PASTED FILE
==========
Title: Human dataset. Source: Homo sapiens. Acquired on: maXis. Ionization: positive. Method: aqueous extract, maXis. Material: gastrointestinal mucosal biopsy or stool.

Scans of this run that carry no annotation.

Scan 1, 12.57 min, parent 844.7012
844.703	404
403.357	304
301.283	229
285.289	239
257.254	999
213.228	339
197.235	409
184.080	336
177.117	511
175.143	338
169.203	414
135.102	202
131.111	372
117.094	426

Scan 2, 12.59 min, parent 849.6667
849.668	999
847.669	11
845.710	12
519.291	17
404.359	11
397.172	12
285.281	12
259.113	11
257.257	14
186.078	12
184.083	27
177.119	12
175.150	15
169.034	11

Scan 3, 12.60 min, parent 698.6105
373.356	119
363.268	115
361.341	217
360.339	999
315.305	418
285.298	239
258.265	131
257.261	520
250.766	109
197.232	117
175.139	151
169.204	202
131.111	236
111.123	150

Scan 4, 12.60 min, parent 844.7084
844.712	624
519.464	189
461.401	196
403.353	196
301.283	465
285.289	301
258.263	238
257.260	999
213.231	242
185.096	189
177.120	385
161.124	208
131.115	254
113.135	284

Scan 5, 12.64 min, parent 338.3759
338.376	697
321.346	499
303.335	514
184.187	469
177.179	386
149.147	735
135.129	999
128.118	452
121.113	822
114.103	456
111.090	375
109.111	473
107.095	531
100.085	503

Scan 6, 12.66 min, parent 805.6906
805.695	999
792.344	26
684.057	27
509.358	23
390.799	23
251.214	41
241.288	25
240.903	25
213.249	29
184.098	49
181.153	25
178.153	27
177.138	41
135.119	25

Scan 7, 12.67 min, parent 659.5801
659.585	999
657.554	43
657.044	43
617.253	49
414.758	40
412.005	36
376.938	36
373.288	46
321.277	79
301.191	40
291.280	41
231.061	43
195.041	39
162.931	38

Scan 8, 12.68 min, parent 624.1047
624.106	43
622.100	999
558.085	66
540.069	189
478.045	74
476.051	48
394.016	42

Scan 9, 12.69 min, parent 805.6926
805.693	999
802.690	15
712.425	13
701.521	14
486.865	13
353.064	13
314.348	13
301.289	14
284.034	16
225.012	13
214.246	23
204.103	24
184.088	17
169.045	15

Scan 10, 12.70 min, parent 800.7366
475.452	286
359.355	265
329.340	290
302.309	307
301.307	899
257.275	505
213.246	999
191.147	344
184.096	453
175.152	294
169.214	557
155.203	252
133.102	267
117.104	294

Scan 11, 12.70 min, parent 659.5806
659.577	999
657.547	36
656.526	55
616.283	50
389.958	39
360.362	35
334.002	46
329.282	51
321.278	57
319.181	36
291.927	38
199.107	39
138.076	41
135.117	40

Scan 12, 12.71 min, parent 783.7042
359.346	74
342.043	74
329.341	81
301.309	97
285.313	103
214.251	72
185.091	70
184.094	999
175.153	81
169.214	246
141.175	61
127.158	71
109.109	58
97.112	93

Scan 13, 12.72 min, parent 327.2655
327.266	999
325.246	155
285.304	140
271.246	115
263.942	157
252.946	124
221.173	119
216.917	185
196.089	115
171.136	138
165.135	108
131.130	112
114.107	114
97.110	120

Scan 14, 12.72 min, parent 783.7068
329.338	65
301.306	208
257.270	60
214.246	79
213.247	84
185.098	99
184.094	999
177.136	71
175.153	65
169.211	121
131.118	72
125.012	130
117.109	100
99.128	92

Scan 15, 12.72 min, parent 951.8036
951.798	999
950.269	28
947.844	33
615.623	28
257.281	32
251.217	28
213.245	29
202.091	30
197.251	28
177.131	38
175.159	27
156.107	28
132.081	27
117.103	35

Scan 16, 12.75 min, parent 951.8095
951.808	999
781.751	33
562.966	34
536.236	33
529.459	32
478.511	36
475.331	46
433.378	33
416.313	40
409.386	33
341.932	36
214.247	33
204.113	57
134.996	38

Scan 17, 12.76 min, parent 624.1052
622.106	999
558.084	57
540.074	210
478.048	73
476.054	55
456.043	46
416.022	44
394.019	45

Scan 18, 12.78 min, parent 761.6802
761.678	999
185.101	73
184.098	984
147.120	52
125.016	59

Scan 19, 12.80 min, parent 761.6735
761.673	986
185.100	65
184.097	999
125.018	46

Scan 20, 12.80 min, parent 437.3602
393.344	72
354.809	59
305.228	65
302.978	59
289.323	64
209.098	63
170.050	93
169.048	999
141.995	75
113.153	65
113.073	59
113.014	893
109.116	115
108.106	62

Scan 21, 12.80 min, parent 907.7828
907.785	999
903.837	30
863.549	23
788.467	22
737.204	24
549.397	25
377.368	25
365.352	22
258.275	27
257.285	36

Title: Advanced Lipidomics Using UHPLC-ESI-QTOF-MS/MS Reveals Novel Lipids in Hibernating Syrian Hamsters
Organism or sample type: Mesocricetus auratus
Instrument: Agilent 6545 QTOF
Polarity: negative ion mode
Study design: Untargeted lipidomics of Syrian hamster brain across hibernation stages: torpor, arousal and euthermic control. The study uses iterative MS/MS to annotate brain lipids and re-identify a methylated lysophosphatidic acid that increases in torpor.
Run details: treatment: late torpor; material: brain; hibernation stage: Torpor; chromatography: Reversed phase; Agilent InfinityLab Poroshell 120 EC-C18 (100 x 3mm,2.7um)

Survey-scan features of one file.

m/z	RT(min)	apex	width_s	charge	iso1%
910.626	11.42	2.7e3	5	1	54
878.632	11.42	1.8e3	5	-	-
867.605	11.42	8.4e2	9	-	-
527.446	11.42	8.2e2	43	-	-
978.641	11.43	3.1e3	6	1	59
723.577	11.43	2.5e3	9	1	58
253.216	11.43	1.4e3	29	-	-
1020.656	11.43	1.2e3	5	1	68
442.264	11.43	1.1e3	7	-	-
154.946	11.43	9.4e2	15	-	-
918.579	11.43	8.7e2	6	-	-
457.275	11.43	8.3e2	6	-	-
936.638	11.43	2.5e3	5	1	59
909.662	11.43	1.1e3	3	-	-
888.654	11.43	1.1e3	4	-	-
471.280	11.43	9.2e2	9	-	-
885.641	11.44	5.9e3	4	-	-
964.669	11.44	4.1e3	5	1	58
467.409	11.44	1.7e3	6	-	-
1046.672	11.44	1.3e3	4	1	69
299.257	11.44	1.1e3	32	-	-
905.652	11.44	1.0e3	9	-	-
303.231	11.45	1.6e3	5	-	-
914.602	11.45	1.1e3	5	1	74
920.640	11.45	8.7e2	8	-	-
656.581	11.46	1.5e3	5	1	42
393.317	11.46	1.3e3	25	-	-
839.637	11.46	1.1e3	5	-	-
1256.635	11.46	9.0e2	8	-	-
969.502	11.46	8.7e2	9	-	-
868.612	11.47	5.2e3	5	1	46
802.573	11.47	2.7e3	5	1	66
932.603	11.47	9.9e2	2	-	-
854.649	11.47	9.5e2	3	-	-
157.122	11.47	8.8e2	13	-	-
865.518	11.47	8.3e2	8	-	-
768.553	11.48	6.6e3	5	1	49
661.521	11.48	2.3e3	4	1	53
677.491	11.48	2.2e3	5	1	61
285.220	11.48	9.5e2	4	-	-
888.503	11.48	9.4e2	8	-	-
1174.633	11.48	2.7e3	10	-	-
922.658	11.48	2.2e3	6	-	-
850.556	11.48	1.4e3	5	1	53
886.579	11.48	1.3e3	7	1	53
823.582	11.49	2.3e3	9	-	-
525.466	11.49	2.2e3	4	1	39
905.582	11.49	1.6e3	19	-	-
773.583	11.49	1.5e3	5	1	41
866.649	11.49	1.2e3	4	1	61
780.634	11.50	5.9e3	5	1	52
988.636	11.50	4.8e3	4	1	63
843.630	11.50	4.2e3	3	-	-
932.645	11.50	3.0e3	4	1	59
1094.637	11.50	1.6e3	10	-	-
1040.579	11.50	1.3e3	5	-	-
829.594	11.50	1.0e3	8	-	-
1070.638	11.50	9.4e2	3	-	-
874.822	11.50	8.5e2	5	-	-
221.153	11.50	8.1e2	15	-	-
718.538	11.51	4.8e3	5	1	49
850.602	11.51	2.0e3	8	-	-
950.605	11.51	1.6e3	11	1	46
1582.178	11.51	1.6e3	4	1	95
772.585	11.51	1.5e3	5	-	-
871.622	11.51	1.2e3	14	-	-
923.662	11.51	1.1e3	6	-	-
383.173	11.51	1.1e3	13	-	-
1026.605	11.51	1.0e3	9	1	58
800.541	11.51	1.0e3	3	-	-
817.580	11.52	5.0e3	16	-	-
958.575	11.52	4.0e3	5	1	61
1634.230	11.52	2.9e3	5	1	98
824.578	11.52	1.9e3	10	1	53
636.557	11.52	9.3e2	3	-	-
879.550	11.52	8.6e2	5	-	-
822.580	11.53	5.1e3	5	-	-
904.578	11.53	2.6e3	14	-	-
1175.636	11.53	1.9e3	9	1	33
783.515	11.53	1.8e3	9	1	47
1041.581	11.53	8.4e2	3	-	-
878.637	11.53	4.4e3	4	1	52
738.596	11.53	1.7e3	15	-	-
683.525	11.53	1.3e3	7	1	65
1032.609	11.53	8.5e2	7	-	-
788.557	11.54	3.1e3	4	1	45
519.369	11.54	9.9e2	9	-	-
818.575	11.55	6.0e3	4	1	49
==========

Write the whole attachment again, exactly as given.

Title: Human dataset. Source: Homo sapiens. Acquired on: maXis. Ionization: positive. Method: aqueous extract, maXis. Material: gastrointestinal mucosal biopsy or stool.

Scans of this run that carry no annotation.

Scan 1, 12.57 min, parent 844.7012
844.703	404
403.357	304
301.283	229
285.289	239
257.254	999
213.228	339
197.235	409
184.080	336
177.117	511
175.143	338
169.203	414
135.102	202
131.111	372
117.094	426

Scan 2, 12.59 min, parent 849.6667
849.668	999
847.669	11
845.710	12
519.291	17
404.359	11
397.172	12
285.281	12
259.113	11
257.257	14
186.078	12
184.083	27
177.119	12
175.150	15
169.034	11

Scan 3, 12.60 min, parent 698.6105
373.356	119
363.268	115
361.341	217
360.339	999
315.305	418
285.298	239
258.265	131
257.261	520
250.766	109
197.232	117
175.139	151
169.204	202
131.111	236
111.123	150

Scan 4, 12.60 min, parent 844.7084
844.712	624
519.464	189
461.401	196
403.353	196
301.283	465
285.289	301
258.263	238
257.260	999
213.231	242
185.096	189
177.120	385
161.124	208
131.115	254
113.135	284

Scan 5, 12.64 min, parent 338.3759
338.376	697
321.346	499
303.335	514
184.187	469
177.179	386
149.147	735
135.129	999
128.118	452
121.113	822
114.103	456
111.090	375
109.111	473
107.095	531
100.085	503

Scan 6, 12.66 min, parent 805.6906
805.695	999
792.344	26
684.057	27
509.358	23
390.799	23
251.214	41
241.288	25
240.903	25
213.249	29
184.098	49
181.153	25
178.153	27
177.138	41
135.119	25

Scan 7, 12.67 min, parent 659.5801
659.585	999
657.554	43
657.044	43
617.253	49
414.758	40
412.005	36
376.938	36
373.288	46
321.277	79
301.191	40
291.280	41
231.061	43
195.041	39
162.931	38

Scan 8, 12.68 min, parent 624.1047
624.106	43
622.100	999
558.085	66
540.069	189
478.045	74
476.051	48
394.016	42

Scan 9, 12.69 min, parent 805.6926
805.693	999
802.690	15
712.425	13
701.521	14
486.865	13
353.064	13
314.348	13
301.289	14
284.034	16
225.012	13
214.246	23
204.103	24
184.088	17
169.045	15

Scan 10, 12.70 min, parent 800.7366
475.452	286
359.355	265
329.340	290
302.309	307
301.307	899
257.275	505
213.246	999
191.147	344
184.096	453
175.152	294
169.214	557
155.203	252
133.102	267
117.104	294

Scan 11, 12.70 min, parent 659.5806
659.577	999
657.547	36
656.526	55
616.283	50
389.958	39
360.362	35
334.002	46
329.282	51
321.278	57
319.181	36
291.927	38
199.107	39
138.076	41
135.117	40

Scan 12, 12.71 min, parent 783.7042
359.346	74
342.043	74
329.341	81
301.309	97
285.313	103
214.251	72
185.091	70
184.094	999
175.153	81
169.214	246
141.175	61
127.158	71
109.109	58
97.112	93

Scan 13, 12.72 min, parent 327.2655
327.266	999
325.246	155
285.304	140
271.246	115
263.942	157
252.946	124
221.173	119
216.917	185
196.089	115
171.136	138
165.135	108
131.130	112
114.107	114
97.110	120

Scan 14, 12.72 min, parent 783.7068
329.338	65
301.306	208
257.270	60
214.246	79
213.247	84
185.098	99
184.094	999
177.136	71
175.153	65
169.211	121
131.118	72
125.012	130
117.109	100
99.128	92

Scan 15, 12.72 min, parent 951.8036
951.798	999
950.269	28
947.844	33
615.623	28
257.281	32
251.217	28
213.245	29
202.091	30
197.251	28
177.131	38
175.159	27
156.107	28
132.081	27
117.103	35

Scan 16, 12.75 min, parent 951.8095
951.808	999
781.751	33
562.966	34
536.236	33
529.459	32
478.511	36
475.331	46
433.378	33
416.313	40
409.386	33
341.932	36
214.247	33
204.113	57
134.996	38

Scan 17, 12.76 min, parent 624.1052
622.106	999
558.084	57
540.074	210
478.048	73
476.054	55
456.043	46
416.022	44
394.019	45

Scan 18, 12.78 min, parent 761.6802
761.678	999
185.101	73
184.098	984
147.120	52
125.016	59

Scan 19, 12.80 min, parent 761.6735
761.673	986
185.100	65
184.097	999
125.018	46

Scan 20, 12.80 min, parent 437.3602
393.344	72
354.809	59
305.228	65
302.978	59
289.323	64
209.098	63
170.050	93
169.048	999
141.995	75
113.153	65
113.073	59
113.014	893
109.116	115
108.106	62

Scan 21, 12.80 min, parent 907.7828
907.785	999
903.837	30
863.549	23
788.467	22
737.204	24
549.397	25
377.368	25
365.352	22
258.275	27
257.285	36

Title: Advanced Lipidomics Using UHPLC-ESI-QTOF-MS/MS Reveals Novel Lipids in Hibernating Syrian Hamsters
Organism or sample type: Mesocricetus auratus
Instrument: Agilent 6545 QTOF
Polarity: negative ion mode
Study design: Untargeted lipidomics of Syrian hamster brain across hibernation stages: torpor, arousal and euthermic control. The study uses iterative MS/MS to annotate brain lipids and re-identify a methylated lysophosphatidic acid that increases in torpor.
Run details: treatment: late torpor; material: brain; hibernation stage: Torpor; chromatography: Reversed phase; Agilent InfinityLab Poroshell 120 EC-C18 (100 x 3mm,2.7um)

Survey-scan features of one file.

m/z	RT(min)	apex	width_s	charge	iso1%
910.626	11.42	2.7e3	5	1	54
878.632	11.42	1.8e3	5	-	-
867.605	11.42	8.4e2	9	-	-
527.446	11.42	8.2e2	43	-	-
978.641	11.43	3.1e3	6	1	59
723.577	11.43	2.5e3	9	1	58
253.216	11.43	1.4e3	29	-	-
1020.656	11.43	1.2e3	5	1	68
442.264	11.43	1.1e3	7	-	-
154.946	11.43	9.4e2	15	-	-
918.579	11.43	8.7e2	6	-	-
457.275	11.43	8.3e2	6	-	-
936.638	11.43	2.5e3	5	1	59
909.662	11.43	1.1e3	3	-	-
888.654	11.43	1.1e3	4	-	-
471.280	11.43	9.2e2	9	-	-
885.641	11.44	5.9e3	4	-	-
964.669	11.44	4.1e3	5	1	58
467.409	11.44	1.7e3	6	-	-
1046.672	11.44	1.3e3	4	1	69
299.257	11.44	1.1e3	32	-	-
905.652	11.44	1.0e3	9	-	-
303.231	11.45	1.6e3	5	-	-
914.602	11.45	1.1e3	5	1	74
920.640	11.45	8.7e2	8	-	-
656.581	11.46	1.5e3	5	1	42
393.317	11.46	1.3e3	25	-	-
839.637	11.46	1.1e3	5	-	-
1256.635	11.46	9.0e2	8	-	-
969.502	11.46	8.7e2	9	-	-
868.612	11.47	5.2e3	5	1	46
802.573	11.47	2.7e3	5	1	66
932.603	11.47	9.9e2	2	-	-
854.649	11.47	9.5e2	3	-	-
157.122	11.47	8.8e2	13	-	-
865.518	11.47	8.3e2	8	-	-
768.553	11.48	6.6e3	5	1	49
661.521	11.48	2.3e3	4	1	53
677.491	11.48	2.2e3	5	1	61
285.220	11.48	9.5e2	4	-	-
888.503	11.48	9.4e2	8	-	-
1174.633	11.48	2.7e3	10	-	-
922.658	11.48	2.2e3	6	-	-
850.556	11.48	1.4e3	5	1	53
886.579	11.48	1.3e3	7	1	53
823.582	11.49	2.3e3	9	-	-
525.466	11.49	2.2e3	4	1	39
905.582	11.49	1.6e3	19	-	-
773.583	11.49	1.5e3	5	1	41
866.649	11.49	1.2e3	4	1	61
780.634	11.50	5.9e3	5	1	52
988.636	11.50	4.8e3	4	1	63
843.630	11.50	4.2e3	3	-	-
932.645	11.50	3.0e3	4	1	59
1094.637	11.50	1.6e3	10	-	-
1040.579	11.50	1.3e3	5	-	-
829.594	11.50	1.0e3	8	-	-
1070.638	11.50	9.4e2	3	-	-
874.822	11.50	8.5e2	5	-	-
221.153	11.50	8.1e2	15	-	-
718.538	11.51	4.8e3	5	1	49
850.602	11.51	2.0e3	8	-	-
950.605	11.51	1.6e3	11	1	46
1582.178	11.51	1.6e3	4	1	95
772.585	11.51	1.5e3	5	-	-
871.622	11.51	1.2e3	14	-	-
923.662	11.51	1.1e3	6	-	-
383.173	11.51	1.1e3	13	-	-
1026.605	11.51	1.0e3	9	1	58
800.541	11.51	1.0e3	3	-	-
817.580	11.52	5.0e3	16	-	-
958.575	11.52	4.0e3	5	1	61
1634.230	11.52	2.9e3	5	1	98
824.578	11.52	1.9e3	10	1	53
636.557	11.52	9.3e2	3	-	-
879.550	11.52	8.6e2	5	-	-
822.580	11.53	5.1e3	5	-	-
904.578	11.53	2.6e3	14	-	-
1175.636	11.53	1.9e3	9	1	33
783.515	11.53	1.8e3	9	1	47
1041.581	11.53	8.4e2	3	-	-
878.637	11.53	4.4e3	4	1	52
738.596	11.53	1.7e3	15	-	-
683.525	11.53	1.3e3	7	1	65
1032.609	11.53	8.5e2	7	-	-
788.557	11.54	3.1e3	4	1	45
519.369	11.54	9.9e2	9	-	-
818.575	11.55	6.0e3	4	1	49